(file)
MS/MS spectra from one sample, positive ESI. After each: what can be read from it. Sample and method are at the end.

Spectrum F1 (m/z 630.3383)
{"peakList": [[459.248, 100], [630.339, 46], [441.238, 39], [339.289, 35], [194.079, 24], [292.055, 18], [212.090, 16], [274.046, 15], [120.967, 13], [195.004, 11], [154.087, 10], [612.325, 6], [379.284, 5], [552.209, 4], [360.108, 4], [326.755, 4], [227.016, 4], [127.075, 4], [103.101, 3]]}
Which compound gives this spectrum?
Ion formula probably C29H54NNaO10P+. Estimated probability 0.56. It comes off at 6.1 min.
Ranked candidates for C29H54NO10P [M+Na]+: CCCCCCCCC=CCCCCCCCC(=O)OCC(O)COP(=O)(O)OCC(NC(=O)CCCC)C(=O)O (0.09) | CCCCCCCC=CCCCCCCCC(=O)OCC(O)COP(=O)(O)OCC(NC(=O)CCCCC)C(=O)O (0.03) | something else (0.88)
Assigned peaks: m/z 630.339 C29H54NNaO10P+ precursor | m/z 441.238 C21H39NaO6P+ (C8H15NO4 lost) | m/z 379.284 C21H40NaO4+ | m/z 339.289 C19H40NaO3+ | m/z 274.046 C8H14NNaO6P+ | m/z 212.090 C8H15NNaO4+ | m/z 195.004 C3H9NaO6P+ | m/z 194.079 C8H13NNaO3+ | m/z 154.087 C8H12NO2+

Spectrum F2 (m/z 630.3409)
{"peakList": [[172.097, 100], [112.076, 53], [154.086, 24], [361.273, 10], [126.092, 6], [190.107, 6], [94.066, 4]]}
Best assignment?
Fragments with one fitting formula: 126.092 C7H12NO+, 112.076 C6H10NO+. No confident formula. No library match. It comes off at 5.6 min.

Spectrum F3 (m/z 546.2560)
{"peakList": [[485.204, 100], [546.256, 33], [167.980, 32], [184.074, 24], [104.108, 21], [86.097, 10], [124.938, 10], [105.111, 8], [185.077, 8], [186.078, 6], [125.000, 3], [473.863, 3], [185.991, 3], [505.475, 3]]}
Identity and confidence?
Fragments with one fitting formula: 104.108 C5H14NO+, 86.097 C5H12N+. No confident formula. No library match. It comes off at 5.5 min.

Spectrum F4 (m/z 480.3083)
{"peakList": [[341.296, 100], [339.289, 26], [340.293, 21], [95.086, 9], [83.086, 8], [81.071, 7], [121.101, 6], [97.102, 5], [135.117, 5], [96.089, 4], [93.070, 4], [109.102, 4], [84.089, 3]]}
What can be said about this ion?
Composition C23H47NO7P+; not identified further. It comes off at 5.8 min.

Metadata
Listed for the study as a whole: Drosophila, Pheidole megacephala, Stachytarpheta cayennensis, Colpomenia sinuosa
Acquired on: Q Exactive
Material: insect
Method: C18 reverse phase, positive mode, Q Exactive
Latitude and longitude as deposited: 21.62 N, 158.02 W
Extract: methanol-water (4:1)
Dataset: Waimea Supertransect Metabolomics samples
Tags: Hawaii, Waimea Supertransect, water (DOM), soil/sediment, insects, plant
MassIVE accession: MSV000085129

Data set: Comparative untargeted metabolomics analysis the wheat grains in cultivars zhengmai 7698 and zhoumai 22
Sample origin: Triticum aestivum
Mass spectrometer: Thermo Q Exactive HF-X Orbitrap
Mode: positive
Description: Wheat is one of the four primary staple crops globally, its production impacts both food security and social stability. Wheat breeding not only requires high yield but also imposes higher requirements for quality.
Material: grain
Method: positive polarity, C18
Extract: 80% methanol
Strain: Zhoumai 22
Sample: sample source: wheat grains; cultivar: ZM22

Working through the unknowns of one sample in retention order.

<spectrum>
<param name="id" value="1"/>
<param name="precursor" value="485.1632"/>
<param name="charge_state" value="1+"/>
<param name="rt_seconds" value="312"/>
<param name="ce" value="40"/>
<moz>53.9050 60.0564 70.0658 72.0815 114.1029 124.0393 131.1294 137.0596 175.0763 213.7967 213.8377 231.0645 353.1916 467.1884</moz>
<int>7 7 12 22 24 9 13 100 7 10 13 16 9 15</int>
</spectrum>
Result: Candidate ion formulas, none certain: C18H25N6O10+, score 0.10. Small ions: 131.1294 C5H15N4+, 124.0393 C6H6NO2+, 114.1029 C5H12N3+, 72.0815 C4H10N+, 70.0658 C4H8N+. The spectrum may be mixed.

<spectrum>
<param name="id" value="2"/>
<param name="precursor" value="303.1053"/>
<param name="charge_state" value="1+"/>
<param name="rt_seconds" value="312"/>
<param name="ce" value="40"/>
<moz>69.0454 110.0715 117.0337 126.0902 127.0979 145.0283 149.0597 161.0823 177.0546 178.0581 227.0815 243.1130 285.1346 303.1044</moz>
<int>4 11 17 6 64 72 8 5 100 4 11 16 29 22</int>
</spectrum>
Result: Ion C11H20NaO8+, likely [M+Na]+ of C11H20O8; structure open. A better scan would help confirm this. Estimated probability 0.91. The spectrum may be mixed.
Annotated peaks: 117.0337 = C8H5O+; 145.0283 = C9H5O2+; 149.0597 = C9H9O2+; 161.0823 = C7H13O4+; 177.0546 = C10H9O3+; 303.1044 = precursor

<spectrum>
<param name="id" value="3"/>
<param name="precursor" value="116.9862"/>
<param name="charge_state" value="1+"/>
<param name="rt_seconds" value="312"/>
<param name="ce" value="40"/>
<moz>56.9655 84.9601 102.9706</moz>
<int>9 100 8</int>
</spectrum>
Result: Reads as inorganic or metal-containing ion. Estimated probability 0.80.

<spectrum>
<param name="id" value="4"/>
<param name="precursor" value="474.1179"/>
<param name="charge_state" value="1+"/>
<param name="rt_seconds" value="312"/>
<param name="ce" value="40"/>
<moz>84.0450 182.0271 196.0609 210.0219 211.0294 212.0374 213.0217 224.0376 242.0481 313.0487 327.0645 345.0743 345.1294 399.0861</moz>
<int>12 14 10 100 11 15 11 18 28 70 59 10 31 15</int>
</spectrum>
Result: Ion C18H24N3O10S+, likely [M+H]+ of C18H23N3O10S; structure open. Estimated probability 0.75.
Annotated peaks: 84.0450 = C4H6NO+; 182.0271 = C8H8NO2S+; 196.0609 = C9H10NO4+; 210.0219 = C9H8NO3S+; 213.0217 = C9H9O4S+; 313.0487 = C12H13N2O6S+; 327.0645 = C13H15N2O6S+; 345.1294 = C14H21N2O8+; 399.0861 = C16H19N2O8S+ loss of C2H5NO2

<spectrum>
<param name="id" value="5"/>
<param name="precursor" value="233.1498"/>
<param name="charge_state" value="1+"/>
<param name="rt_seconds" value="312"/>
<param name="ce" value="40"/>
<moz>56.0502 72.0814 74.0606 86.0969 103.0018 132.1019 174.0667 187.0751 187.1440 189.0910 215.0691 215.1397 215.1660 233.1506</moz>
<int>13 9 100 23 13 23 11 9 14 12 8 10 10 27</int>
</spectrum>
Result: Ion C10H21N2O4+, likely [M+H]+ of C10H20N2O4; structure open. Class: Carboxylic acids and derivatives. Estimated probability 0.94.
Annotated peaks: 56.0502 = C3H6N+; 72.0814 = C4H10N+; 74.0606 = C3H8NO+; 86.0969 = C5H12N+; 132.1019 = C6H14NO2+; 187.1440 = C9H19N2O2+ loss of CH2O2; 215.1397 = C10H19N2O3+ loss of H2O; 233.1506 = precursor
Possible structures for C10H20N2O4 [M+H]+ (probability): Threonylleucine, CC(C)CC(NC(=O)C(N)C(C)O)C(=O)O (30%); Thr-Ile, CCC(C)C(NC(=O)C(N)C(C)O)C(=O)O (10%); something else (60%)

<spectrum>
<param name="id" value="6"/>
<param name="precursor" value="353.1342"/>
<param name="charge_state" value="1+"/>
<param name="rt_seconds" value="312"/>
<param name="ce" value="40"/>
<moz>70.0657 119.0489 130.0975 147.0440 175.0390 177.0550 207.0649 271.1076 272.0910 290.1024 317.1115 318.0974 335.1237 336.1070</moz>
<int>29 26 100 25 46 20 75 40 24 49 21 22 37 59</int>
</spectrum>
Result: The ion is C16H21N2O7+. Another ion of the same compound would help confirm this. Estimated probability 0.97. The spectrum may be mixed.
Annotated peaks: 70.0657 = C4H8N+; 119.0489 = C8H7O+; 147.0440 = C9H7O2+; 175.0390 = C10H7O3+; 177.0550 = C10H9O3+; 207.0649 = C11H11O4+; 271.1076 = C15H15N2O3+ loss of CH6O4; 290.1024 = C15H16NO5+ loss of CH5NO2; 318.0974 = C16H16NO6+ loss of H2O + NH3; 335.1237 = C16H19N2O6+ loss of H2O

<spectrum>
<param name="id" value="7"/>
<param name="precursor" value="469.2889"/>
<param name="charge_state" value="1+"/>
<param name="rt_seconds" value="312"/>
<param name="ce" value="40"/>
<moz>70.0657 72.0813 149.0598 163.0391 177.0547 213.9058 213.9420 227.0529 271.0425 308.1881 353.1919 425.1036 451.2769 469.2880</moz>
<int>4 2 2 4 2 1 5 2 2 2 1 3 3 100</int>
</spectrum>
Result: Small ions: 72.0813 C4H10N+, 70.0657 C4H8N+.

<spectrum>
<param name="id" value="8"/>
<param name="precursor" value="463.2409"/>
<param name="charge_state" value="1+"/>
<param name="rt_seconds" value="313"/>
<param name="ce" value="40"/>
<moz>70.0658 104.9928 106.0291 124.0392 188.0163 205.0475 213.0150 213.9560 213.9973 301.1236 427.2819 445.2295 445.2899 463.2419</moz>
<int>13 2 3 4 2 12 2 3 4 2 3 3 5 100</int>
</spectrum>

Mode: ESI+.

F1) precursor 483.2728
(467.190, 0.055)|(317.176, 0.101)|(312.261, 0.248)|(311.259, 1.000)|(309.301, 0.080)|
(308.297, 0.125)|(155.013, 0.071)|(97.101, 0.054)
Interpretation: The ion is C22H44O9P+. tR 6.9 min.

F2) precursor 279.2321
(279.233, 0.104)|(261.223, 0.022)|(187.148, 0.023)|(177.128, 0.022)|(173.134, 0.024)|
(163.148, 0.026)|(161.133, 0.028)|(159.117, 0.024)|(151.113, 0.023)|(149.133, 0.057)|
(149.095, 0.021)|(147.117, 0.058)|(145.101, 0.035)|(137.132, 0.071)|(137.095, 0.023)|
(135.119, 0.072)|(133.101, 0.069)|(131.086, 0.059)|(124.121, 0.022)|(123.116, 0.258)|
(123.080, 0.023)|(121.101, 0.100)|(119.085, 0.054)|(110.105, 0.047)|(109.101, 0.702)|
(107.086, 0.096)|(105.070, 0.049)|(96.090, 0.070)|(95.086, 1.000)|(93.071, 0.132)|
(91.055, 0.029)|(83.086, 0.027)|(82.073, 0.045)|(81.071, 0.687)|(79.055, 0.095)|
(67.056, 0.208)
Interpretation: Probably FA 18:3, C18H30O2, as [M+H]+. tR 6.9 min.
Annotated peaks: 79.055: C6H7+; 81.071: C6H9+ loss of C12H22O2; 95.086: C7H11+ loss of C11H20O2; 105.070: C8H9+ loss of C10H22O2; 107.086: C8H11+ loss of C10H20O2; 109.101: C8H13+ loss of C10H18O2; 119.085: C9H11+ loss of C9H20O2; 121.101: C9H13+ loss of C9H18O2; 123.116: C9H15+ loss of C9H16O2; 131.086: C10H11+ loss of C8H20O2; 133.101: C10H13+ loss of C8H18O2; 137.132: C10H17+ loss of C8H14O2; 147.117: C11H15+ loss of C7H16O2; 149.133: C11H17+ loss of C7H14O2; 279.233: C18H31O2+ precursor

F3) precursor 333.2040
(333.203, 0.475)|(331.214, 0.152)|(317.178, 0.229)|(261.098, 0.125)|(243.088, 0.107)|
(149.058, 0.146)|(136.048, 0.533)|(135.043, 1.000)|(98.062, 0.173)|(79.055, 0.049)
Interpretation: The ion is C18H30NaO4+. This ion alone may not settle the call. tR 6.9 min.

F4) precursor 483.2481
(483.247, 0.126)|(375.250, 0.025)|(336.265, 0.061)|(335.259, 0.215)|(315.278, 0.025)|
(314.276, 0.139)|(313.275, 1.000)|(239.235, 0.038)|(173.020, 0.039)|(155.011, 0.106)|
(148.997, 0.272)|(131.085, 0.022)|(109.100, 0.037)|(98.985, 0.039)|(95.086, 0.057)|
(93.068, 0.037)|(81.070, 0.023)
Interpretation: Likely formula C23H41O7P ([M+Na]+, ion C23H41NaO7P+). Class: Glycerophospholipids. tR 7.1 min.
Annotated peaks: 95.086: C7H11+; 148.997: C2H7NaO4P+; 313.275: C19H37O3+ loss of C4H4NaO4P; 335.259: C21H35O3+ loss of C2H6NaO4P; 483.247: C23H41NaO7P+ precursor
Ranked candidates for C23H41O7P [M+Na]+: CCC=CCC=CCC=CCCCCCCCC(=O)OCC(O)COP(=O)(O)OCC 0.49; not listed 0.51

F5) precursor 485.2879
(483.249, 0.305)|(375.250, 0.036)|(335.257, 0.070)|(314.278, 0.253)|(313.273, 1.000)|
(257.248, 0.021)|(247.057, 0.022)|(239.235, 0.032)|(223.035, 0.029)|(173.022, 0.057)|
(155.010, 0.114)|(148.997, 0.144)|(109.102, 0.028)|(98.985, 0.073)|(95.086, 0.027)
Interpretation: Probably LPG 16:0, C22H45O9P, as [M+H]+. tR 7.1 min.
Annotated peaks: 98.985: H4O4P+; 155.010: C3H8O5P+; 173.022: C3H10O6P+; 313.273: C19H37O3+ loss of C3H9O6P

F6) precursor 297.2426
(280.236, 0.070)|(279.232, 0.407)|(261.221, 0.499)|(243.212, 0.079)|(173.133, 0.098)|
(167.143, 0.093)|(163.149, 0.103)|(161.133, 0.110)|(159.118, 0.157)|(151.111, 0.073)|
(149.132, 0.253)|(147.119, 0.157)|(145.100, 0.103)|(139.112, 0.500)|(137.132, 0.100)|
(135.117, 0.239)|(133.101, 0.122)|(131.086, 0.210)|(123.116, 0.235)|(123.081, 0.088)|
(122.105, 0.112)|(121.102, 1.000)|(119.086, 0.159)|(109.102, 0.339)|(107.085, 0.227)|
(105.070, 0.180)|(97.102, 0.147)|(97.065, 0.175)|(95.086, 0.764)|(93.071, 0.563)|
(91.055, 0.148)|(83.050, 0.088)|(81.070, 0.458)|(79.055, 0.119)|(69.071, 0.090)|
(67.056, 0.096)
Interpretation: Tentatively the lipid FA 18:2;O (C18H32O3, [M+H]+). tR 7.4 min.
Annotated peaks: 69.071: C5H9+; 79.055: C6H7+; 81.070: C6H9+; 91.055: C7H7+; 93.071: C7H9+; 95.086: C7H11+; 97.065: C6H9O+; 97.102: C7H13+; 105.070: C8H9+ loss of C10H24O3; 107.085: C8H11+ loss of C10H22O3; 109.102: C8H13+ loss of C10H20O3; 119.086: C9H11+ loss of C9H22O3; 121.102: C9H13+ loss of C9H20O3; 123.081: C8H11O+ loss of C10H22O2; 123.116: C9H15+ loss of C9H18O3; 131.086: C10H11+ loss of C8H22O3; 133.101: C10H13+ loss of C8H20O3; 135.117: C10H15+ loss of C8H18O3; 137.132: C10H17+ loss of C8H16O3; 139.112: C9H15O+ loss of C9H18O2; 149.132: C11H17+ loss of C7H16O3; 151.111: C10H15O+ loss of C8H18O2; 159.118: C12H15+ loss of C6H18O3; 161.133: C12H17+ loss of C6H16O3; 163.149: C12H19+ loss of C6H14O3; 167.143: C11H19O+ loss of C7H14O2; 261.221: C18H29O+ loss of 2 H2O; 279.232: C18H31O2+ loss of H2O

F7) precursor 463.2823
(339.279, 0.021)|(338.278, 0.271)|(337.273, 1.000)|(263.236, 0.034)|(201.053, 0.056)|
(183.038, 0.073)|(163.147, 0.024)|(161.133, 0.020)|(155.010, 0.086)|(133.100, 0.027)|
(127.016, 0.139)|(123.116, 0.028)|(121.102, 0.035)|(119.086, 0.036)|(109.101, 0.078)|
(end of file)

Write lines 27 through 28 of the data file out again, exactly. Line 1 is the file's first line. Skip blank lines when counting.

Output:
Dataset: Waimea Supertransect Metabolomics samples
Tags: Hawaii, Waimea Supertransect, water (DOM), soil/sediment, insects, plant